Ontario English Catholic Teachers

Mr. C

Mr. C’s mantra: ‘Think big, expect failure.’


When Rolland Chidiac started teaching 15 years ago, he used a Palm Pilot to record assessments of students in his gym classes. Today he has a whole suite of digital tools he couldn’t even have fathomed back then. Chidiac, who teaches at Sir Edgar Bauer Catholic Elementary School in Waterloo, uses his love of technology to teach kids the powerful lesson that failure is just a necessary stepping stone to success.

I’ve always loved technology. I remember the first time they put a computer in my classroom, it was like a campfire. It was the central focus, the entire class gathered around it. When they let us use YouTube for the first time, I was on fire!

I’ve been a teacher for 15 years and in that time I’ve learned one of the most innovative and powerful ways to deliver the curriculum is through technology. Kids these days grow up surrounded by technology, picking up new devices is natural for them. But if you bump it up with activities that require a higher level of skill and thinking, the potential for growth and learning is exponential.

A couple years ago I was accepted as a Google Certified Innovator, which opened my eyes to new skills and technology. When we got a 3D printer in the classroom, I couldn’t wait to dive in. I told the kids since I was new at this, they were going to have to watch me fail – repeatedly – and they were going to learn with me.

As we gradually learned to use the tool throughout the year, I focused a lot of attention on the learning rather than the tool itself. Through the process, we learned important lessons about failure — we had to be constantly open to iteration, over and over until we figured it out. I think sometimes kids are scared to fail, they’re afraid to put in the hard work if they think it may not work out. But together we learned you can achieve whatever it is you want if you have the right mindset. Things happen, there is going to be failure, there’s going to be times where you’re not satisfied with what is happening. It’s about how you adjust and move forward.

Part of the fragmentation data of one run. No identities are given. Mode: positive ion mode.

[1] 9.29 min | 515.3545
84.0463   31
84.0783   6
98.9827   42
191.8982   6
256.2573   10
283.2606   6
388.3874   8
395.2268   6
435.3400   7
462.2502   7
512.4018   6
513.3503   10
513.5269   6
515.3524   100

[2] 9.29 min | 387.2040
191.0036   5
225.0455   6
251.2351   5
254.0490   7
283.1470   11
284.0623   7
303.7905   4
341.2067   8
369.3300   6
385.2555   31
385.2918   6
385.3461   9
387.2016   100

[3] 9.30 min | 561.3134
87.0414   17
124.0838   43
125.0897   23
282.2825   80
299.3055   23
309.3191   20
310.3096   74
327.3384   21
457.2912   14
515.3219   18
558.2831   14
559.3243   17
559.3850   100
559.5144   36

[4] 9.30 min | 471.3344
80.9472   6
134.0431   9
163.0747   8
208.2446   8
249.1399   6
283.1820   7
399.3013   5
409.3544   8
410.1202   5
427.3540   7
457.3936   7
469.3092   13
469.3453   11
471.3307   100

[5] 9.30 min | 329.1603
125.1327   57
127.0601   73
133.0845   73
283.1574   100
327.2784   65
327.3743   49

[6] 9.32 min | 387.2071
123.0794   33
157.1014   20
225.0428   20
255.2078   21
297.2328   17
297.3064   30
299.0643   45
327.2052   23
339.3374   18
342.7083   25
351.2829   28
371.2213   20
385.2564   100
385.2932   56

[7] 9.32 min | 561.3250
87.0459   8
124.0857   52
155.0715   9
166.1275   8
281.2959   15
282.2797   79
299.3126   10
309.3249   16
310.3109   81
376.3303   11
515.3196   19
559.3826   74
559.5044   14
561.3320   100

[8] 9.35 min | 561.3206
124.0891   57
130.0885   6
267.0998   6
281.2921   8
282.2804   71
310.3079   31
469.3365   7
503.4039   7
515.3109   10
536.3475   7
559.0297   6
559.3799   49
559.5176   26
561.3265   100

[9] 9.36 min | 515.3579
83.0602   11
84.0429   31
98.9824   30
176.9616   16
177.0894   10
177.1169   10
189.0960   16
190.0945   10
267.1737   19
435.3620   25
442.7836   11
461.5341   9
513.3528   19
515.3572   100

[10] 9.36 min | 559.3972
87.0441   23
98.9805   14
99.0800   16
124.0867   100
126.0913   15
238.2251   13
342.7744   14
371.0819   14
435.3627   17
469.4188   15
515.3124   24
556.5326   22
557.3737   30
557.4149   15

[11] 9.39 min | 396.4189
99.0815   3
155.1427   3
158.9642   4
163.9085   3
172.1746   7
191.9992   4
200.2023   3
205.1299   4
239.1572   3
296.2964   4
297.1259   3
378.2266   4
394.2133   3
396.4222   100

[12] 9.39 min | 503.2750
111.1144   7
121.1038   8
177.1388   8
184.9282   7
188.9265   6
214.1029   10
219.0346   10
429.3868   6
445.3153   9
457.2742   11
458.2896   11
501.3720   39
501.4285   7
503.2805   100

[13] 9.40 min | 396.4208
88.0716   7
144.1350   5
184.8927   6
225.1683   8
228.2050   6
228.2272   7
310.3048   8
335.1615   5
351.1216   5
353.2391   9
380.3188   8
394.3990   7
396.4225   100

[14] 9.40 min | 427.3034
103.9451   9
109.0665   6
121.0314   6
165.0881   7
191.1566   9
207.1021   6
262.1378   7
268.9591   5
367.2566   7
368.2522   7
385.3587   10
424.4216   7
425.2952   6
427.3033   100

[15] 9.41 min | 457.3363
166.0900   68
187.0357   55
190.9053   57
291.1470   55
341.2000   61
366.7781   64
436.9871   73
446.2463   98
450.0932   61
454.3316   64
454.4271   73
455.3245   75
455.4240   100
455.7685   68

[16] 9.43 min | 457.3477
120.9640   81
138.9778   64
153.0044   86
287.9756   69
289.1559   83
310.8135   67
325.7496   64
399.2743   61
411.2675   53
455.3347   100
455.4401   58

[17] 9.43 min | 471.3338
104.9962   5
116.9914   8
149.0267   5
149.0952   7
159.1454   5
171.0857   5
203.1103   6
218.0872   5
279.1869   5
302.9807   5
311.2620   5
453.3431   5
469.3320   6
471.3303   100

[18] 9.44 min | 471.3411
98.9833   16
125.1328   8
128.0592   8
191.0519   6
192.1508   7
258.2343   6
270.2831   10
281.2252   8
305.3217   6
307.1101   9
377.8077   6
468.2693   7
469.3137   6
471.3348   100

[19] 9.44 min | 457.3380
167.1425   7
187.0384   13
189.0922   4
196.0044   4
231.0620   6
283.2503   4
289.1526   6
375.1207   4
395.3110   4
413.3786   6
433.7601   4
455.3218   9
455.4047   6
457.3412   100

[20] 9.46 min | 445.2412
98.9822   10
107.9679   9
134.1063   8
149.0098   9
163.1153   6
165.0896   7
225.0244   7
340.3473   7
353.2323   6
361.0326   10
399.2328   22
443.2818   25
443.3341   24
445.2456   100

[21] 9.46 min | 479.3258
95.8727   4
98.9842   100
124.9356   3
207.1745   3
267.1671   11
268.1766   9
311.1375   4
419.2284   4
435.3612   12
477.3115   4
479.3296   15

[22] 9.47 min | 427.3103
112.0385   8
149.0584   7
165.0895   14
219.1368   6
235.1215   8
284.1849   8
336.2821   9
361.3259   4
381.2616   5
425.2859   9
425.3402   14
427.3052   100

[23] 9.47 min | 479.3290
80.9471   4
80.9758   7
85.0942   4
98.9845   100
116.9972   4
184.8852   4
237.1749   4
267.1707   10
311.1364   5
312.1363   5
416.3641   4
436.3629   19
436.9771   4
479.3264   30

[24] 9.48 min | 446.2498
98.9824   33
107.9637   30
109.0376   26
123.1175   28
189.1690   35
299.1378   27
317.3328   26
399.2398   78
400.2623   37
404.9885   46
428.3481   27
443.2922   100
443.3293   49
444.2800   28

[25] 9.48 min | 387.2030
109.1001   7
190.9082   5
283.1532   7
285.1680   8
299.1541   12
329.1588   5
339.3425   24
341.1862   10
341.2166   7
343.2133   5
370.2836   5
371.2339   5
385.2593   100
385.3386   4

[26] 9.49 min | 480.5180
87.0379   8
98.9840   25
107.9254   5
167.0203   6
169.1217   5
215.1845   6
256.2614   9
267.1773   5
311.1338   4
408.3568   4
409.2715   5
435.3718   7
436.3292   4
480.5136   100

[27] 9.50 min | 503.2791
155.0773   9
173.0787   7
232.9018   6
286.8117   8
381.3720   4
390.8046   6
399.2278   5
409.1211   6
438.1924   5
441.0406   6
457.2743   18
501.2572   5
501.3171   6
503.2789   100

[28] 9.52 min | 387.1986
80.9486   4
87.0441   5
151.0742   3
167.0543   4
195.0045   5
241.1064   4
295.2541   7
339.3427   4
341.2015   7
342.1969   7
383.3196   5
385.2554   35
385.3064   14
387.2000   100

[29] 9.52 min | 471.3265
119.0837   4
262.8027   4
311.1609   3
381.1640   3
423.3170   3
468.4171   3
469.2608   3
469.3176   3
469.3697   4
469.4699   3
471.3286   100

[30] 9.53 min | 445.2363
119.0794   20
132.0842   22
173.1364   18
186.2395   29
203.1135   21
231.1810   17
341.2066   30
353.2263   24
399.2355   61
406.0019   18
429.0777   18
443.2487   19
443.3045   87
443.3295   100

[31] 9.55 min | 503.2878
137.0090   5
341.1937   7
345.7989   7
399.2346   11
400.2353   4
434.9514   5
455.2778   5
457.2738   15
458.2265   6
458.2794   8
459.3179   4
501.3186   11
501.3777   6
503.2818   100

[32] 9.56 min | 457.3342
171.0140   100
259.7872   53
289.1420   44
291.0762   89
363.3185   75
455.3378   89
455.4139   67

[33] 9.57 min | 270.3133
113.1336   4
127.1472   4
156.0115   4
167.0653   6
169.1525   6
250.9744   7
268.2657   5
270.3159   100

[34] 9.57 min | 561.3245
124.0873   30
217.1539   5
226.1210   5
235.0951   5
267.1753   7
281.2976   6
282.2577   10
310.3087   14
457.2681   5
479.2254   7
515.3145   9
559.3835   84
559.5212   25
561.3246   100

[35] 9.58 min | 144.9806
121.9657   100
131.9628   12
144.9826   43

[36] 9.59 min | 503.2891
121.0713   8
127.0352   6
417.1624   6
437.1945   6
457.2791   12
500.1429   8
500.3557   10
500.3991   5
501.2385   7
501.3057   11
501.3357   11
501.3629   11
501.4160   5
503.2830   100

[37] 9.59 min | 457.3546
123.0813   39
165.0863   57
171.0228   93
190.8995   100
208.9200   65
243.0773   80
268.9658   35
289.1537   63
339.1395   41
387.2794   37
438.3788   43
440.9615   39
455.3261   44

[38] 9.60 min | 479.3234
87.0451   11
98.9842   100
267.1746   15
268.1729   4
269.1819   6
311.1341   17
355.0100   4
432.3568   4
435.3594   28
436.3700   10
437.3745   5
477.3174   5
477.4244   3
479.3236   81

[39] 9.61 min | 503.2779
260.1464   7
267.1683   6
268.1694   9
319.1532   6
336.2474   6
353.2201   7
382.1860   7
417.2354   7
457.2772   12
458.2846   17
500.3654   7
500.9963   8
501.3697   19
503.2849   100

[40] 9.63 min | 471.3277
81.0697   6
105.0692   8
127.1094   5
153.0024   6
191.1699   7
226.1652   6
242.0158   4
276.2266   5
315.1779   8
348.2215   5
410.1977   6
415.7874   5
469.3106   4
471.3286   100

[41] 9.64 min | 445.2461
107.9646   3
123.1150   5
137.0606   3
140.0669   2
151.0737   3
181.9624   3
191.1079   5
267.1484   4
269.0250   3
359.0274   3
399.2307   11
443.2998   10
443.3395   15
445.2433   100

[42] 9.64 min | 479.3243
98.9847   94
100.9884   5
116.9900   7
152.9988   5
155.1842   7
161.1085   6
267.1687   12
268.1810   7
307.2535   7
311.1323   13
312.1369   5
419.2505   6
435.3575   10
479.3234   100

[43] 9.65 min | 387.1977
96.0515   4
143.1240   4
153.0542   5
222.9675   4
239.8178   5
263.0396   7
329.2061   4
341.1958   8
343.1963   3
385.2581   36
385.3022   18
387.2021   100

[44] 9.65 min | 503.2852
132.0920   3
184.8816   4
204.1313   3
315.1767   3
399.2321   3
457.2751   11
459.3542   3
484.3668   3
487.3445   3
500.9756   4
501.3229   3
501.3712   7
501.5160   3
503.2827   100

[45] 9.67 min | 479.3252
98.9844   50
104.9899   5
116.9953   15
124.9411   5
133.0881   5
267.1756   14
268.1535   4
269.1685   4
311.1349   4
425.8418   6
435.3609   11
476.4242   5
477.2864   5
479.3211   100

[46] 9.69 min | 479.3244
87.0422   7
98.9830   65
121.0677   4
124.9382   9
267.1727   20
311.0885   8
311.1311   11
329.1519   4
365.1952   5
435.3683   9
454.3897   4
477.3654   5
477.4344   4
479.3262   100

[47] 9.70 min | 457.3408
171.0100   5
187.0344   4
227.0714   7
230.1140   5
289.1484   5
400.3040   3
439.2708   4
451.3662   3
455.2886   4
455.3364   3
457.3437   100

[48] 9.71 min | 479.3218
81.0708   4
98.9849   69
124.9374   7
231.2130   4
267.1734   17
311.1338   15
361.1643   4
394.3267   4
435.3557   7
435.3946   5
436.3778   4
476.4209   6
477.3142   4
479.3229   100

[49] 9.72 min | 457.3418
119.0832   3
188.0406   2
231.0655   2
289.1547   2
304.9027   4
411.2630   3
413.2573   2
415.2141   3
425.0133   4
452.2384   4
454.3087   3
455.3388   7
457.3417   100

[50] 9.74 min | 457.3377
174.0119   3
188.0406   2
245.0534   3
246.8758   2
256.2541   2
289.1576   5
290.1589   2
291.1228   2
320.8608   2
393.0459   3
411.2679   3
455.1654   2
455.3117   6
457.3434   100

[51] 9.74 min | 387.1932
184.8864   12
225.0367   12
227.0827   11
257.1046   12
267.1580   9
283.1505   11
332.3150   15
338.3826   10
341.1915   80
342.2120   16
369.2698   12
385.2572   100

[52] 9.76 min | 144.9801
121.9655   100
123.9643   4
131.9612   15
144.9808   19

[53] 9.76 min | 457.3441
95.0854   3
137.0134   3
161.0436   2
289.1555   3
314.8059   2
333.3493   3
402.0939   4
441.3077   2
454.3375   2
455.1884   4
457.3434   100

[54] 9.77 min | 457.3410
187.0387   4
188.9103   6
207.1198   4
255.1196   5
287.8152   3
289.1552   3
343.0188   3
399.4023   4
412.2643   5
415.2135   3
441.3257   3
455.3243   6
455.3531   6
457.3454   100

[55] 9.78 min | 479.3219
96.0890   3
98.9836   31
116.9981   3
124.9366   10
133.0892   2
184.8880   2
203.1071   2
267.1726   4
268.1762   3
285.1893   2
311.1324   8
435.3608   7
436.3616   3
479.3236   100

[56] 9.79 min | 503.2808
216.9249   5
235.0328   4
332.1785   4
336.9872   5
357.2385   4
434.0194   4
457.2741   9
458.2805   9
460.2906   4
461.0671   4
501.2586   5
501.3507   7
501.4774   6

That year I had the students work on personal projects, giving them time to work on something that interested them. In the last month, I wanted them to come up with a plan for a project that might address other people or the school community.

A group of four girls really wanted to connect with students in the hospital. They wanted kids who were sick and hospitalized to know that even though they were missing classes and going through a difficult time, someone was thinking about them. They decided to design necklaces that said “Believe,” which could be sent to sick kids along with a personal letter. There was a lot of planning and several iterations of the design, which didn’t work out at first. They kept pushing forward. In the end, they made six necklaces and they were sent to the local hospital. The kicker? These kids were only in Grade 4 and they were coming up with these awesome ideas all on their own and were so excited to work hard to see their projects succeed.

At the end of that first year, I had people coming into the classroom to check out the kids’ creations and discuss how their projects were related to the curriculum. I realized that just like the kids, I was nervous about failure and being judged by my colleagues. People came with a laundry list of questions. But it was great, because it gave us a chance to reflect on everything that we had worked for that year and accomplished, and all the ups and downs it took to get there. This turned into a whole activity on its own.

I think failure is a powerful lesson for kids to learn, or, more specifically, overcome. Anything is possible if you just step back, think critically, and make a plan. Failure is inevitable, but failure opens the door to learning and discovering something incredible. If failure’s going to happen, think big — what’s something awesome you want to accomplish? Technology is a great tool to help teach resilience — no matter what comes your way, you can adapt. It’s about expecting failure, knowing it’s going to happen and not letting it get in the way of your success.